Nowhere Bar, the New York bar that received the fake anthrax threat – Photo: Facebook.
A Canadian citizen who was kicked out of a gay bar in New York City has been charged with mailing fake anthrax to the establishment after employees threatened to ban him.
Ameen Keshvajee, 57, faces federal charges of sending a threat through the mail and conveying a hoax. If convicted of both charges, he could face up to 10 years in prison.
According to a press release from the U.S. Attorney’s Office for the Southern District of New York, Keshvajee, a regular patron of Nowhere bar, a gay bar in Manhattan’s East Village neighborhood, began sending email messages to an employee at the bar.
In February 2019, the employee informed Keshvajee if he kept sending him messages at his private account, he would be banned from the bar.
Keshvajee stopped coming to the bar, but began sending threatening emails to the employee, even indicating that he wished for the employee’s death.
According to the New York Daily News, one email, dated Feb. 25, Keshvajee allegedly wrote: “DIE OF AIDS, you leftie, hypocrite, democrat-voting FUCKS!!!!! I sincerely hope [the employee’s partner] gives it to you, you fucking disgrace to the planet! I will be there to pee on your individual coffins!”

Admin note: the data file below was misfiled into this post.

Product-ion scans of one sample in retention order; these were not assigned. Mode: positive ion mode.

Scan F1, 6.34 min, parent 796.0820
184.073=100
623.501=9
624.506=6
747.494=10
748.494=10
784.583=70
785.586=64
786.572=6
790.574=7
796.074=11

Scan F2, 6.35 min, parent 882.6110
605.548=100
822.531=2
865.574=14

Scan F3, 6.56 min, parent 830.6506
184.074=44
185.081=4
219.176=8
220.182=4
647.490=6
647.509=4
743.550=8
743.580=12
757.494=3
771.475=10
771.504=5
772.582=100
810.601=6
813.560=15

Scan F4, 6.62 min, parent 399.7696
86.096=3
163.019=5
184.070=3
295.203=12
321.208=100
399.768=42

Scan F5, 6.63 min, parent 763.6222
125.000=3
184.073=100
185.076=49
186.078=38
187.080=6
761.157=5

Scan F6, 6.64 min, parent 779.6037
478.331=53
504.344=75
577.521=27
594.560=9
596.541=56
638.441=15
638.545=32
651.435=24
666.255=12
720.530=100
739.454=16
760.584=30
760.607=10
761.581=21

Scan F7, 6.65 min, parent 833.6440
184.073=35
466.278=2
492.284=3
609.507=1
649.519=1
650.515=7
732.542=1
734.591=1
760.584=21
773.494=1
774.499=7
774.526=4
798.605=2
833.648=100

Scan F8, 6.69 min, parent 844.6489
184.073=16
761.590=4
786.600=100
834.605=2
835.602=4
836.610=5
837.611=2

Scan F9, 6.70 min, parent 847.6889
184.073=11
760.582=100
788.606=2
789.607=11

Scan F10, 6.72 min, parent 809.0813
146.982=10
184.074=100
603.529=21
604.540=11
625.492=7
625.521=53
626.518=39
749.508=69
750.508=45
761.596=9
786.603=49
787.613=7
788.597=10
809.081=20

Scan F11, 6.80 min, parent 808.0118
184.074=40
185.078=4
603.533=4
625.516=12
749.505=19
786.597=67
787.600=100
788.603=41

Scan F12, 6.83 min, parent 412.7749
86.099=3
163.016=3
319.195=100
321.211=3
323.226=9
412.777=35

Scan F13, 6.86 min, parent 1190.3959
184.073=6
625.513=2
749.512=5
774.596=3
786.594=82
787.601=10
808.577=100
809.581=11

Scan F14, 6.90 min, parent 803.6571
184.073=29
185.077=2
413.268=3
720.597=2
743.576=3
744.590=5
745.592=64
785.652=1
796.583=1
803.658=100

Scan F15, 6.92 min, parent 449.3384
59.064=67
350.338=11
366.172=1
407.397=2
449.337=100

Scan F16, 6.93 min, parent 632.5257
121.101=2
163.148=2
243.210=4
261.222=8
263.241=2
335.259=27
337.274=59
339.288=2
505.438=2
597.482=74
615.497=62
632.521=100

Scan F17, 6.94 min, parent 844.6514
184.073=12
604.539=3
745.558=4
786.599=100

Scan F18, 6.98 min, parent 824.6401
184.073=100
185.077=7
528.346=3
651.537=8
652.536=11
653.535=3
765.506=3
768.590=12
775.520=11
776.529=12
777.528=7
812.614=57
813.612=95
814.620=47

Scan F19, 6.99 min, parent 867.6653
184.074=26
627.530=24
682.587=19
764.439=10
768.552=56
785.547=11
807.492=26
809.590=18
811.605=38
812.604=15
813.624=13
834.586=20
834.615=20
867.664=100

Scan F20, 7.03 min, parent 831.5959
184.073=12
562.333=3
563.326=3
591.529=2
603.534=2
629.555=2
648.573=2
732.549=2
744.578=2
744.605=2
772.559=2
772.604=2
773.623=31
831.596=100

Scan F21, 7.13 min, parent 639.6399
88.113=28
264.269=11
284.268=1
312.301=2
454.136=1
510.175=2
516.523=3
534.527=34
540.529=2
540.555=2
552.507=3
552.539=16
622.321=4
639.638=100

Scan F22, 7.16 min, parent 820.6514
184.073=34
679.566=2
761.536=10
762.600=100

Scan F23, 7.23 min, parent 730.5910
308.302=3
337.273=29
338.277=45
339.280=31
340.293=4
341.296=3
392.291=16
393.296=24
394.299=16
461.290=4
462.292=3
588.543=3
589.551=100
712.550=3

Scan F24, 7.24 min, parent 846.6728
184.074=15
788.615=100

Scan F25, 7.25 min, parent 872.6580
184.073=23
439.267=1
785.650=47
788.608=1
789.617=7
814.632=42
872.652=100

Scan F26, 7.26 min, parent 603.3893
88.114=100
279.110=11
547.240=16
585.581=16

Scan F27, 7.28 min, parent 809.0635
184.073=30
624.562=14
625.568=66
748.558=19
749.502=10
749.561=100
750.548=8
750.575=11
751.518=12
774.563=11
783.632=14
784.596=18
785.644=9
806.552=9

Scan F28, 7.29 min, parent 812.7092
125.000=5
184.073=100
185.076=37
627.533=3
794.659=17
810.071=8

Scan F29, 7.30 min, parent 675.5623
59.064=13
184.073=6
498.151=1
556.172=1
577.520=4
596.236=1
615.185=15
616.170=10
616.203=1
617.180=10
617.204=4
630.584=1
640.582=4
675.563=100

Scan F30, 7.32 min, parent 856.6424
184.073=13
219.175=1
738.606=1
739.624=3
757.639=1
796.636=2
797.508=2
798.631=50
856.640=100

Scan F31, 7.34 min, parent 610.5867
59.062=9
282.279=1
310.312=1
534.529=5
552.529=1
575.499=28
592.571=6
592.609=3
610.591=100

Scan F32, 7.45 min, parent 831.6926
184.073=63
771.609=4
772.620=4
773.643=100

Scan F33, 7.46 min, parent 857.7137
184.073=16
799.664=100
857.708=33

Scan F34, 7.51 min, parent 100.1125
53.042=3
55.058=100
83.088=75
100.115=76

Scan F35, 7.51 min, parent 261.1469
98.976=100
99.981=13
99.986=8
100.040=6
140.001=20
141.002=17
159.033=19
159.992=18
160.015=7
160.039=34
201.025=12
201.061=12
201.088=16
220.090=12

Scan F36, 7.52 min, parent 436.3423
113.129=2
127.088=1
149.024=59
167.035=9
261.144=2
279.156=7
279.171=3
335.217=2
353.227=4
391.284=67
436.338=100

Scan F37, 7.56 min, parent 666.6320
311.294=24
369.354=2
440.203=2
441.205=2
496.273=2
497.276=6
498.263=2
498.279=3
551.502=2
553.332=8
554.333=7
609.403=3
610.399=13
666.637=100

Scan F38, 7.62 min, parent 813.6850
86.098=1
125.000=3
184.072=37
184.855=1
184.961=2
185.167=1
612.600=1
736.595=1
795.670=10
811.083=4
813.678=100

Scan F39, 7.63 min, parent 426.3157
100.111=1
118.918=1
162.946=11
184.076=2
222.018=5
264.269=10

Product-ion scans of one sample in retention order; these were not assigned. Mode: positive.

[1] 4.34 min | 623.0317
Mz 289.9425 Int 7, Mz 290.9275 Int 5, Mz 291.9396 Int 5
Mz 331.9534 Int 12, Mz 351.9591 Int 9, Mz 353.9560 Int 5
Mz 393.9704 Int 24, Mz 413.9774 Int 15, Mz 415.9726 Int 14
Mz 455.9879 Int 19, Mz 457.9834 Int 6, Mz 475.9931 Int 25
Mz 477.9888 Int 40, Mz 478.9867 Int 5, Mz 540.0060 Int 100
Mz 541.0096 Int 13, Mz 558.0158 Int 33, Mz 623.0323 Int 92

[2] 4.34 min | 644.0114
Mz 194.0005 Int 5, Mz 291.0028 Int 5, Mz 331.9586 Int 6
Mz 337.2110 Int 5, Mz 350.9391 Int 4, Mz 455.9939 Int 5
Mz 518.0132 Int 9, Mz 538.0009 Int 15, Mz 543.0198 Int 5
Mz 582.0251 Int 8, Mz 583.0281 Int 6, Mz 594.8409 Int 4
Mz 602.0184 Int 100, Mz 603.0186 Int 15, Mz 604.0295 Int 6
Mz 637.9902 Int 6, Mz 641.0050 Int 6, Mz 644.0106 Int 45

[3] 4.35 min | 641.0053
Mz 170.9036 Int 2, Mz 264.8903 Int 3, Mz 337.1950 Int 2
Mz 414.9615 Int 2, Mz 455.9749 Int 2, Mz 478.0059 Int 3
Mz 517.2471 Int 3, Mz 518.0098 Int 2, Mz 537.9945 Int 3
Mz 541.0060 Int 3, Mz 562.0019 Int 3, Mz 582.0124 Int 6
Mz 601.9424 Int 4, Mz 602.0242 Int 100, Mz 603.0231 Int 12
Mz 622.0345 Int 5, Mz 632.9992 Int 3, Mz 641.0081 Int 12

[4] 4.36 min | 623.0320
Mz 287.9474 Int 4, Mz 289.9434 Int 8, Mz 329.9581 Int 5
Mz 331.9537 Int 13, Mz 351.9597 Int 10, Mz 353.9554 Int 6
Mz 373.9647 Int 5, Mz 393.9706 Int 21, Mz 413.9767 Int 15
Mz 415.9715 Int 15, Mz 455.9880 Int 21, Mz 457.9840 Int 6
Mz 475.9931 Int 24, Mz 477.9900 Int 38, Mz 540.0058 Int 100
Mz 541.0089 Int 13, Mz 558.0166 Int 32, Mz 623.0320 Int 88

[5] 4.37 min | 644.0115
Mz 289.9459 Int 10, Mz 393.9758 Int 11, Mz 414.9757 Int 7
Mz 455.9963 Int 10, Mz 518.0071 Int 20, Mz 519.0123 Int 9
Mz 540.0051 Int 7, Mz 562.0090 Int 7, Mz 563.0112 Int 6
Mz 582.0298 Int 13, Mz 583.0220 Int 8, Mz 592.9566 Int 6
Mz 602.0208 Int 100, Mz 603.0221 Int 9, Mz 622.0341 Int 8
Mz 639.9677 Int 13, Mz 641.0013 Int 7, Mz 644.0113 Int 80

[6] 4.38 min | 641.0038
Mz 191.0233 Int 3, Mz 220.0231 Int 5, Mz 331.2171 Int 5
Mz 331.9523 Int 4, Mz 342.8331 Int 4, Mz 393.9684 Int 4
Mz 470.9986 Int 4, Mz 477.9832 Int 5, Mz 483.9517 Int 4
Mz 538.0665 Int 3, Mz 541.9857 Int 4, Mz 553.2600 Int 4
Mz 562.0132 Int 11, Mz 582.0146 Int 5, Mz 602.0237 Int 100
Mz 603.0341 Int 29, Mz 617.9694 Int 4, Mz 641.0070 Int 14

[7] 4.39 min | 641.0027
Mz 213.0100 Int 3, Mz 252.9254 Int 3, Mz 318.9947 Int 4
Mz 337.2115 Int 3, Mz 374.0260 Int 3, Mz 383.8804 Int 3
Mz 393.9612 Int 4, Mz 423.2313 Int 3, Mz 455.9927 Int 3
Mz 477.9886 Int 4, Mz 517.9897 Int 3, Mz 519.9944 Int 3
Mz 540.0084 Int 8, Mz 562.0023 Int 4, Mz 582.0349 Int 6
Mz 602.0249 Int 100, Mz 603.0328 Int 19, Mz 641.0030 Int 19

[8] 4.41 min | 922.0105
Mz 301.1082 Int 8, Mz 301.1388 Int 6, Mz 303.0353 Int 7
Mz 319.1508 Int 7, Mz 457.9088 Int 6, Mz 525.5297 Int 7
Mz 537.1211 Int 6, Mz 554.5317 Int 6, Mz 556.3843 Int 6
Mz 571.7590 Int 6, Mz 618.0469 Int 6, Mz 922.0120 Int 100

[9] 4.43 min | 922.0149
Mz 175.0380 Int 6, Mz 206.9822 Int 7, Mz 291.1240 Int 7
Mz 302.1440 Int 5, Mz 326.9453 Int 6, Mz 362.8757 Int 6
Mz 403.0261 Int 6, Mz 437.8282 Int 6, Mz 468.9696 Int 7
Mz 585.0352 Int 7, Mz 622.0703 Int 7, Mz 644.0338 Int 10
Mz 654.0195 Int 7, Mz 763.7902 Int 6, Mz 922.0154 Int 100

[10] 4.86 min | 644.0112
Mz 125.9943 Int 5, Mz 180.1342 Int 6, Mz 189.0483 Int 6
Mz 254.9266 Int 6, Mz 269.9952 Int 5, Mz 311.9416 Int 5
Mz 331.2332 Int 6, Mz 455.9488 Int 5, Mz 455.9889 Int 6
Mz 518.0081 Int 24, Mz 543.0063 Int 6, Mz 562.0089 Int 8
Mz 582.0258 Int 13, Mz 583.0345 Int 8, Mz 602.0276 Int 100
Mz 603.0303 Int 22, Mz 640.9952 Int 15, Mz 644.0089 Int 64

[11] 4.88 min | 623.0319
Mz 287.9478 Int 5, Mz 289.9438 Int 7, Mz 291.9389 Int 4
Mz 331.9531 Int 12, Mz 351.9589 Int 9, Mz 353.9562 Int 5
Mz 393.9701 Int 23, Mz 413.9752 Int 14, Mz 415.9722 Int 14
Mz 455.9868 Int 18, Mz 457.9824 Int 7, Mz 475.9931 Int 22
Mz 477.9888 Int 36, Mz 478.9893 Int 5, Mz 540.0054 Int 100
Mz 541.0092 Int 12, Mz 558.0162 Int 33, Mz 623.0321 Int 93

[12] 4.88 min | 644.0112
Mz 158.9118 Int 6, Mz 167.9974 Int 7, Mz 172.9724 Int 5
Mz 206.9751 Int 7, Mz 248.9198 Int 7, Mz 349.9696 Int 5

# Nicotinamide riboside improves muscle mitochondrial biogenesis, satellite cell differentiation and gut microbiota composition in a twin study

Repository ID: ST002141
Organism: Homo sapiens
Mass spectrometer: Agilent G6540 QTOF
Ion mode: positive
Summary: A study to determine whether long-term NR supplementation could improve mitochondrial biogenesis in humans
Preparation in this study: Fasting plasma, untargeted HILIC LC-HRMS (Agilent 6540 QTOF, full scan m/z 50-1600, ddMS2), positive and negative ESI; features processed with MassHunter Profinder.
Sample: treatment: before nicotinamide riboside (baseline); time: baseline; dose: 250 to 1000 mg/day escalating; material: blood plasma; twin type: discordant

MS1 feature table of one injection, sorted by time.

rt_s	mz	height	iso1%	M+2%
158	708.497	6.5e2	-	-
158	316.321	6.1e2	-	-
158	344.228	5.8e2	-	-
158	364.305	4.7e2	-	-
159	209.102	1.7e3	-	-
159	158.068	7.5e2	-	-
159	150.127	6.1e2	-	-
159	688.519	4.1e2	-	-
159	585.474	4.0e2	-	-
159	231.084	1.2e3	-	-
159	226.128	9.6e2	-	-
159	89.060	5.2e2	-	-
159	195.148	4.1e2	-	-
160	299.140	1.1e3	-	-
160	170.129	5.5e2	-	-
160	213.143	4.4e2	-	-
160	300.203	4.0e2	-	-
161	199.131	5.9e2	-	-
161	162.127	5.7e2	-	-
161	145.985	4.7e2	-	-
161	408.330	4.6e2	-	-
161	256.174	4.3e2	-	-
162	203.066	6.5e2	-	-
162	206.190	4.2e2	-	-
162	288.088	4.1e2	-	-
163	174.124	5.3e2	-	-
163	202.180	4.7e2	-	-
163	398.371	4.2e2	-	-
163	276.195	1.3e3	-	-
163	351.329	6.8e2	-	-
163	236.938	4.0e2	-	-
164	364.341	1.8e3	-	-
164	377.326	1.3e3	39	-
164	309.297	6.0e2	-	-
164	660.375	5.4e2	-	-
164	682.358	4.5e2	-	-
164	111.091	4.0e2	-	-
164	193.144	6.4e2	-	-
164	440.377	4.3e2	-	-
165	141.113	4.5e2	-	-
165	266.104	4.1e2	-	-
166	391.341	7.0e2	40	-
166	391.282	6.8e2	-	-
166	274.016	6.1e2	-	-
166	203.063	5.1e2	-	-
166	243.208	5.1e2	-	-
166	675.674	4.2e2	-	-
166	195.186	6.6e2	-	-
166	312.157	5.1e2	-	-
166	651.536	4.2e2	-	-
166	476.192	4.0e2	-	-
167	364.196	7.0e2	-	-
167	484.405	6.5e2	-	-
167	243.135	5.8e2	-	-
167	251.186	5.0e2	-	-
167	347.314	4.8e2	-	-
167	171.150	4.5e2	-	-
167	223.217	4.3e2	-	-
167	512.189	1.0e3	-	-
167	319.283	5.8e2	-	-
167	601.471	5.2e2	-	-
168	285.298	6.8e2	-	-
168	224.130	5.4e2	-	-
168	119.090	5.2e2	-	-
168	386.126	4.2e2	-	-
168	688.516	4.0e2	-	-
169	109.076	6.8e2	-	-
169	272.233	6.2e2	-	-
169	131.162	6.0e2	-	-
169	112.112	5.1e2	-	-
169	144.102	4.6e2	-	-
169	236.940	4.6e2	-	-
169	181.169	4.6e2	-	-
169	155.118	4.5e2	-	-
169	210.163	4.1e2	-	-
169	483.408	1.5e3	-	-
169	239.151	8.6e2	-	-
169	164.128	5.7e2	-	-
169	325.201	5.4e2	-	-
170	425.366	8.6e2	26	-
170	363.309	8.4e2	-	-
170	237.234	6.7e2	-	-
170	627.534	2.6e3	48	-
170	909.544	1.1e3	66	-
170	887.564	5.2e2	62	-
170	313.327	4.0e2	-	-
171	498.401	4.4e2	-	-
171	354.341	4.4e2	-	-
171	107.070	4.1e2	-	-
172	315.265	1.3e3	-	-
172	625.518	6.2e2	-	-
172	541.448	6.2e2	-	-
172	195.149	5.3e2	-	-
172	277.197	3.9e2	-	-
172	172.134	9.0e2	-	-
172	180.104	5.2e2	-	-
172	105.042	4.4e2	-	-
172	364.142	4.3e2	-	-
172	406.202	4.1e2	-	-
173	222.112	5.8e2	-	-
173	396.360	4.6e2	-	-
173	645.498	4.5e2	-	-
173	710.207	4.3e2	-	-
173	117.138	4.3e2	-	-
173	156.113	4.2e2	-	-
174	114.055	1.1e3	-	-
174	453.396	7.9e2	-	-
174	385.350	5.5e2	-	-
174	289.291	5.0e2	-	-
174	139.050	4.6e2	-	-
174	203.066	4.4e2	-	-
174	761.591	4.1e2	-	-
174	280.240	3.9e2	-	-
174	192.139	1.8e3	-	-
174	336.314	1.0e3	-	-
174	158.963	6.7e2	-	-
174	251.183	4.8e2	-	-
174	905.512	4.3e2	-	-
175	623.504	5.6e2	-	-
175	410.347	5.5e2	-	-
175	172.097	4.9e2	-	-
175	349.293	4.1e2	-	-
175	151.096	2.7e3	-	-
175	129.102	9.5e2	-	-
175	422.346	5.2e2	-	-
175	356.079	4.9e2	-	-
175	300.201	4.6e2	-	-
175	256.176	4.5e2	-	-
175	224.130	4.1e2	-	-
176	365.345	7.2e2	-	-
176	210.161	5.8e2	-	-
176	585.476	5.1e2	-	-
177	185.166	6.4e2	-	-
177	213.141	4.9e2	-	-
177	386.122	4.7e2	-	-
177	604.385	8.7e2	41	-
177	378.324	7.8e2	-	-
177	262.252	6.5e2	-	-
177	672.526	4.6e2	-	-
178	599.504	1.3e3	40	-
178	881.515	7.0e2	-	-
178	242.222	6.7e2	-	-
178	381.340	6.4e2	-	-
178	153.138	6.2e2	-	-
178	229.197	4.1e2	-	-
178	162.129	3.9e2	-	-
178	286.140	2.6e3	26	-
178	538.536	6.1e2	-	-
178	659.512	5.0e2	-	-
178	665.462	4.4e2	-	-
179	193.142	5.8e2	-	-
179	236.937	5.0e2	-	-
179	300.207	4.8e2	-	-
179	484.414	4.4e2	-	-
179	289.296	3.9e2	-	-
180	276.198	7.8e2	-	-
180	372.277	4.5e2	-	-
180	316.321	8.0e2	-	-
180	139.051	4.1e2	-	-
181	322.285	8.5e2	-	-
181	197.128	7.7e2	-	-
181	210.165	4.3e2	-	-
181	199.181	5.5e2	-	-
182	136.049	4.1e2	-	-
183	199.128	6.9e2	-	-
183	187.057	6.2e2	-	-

Two days later, he then allegedly wrote an email stating: “I miss my little spot. You fuck.”
On Dec. 9, 2019, Keshvajee allegedly mailed an envelope to the bar addressed to the employee in question. The envelope included a white powdery substance and bore the message: “It’s called anthrax. Enjoy.”
Upon opening the envelope, the employee called 911. Officers responded to the scene, secured the area, and confiscated the envelope and the letter. The City of New York Department of Health and Mental Hygiene Public Health Laboratory later concluded that the materials did not contain anthrax.
Postal Service investigators were able to connect Keshvajee to the threat by confirming he’d used his credit card to buy the stamp on the envelope, prosecutors say.
U.S. Attorney Geoffrey S. Berman said that Keshvajee’s arrest “makes clear that we will not tolerate anthrax threats” and that Keshvajee would have to pay for his alleged “threatening actions.”
“Even though there was no actual anthrax in the note allegedly mailed by Keshavjee, that doesn’t minimize the consequences of the crime,” FBI Assistant Director William Sweeney, Jr., said in a statement. “Hoax threats not only intimidate the victims they are intended for, they require extensive law enforcement resources that could be better used elsewhere. For anyone out there who might be contemplating a hoax of this nature, just remember Keshavjee now faces up to 10 years in prison for his alleged actions.”
Keshvajee has since been released on $20,000 bail and been ordered to stay away from the bar or have contact with any of its employees as he awaits trial. He has thus far declined to comment publicly on the charges against him.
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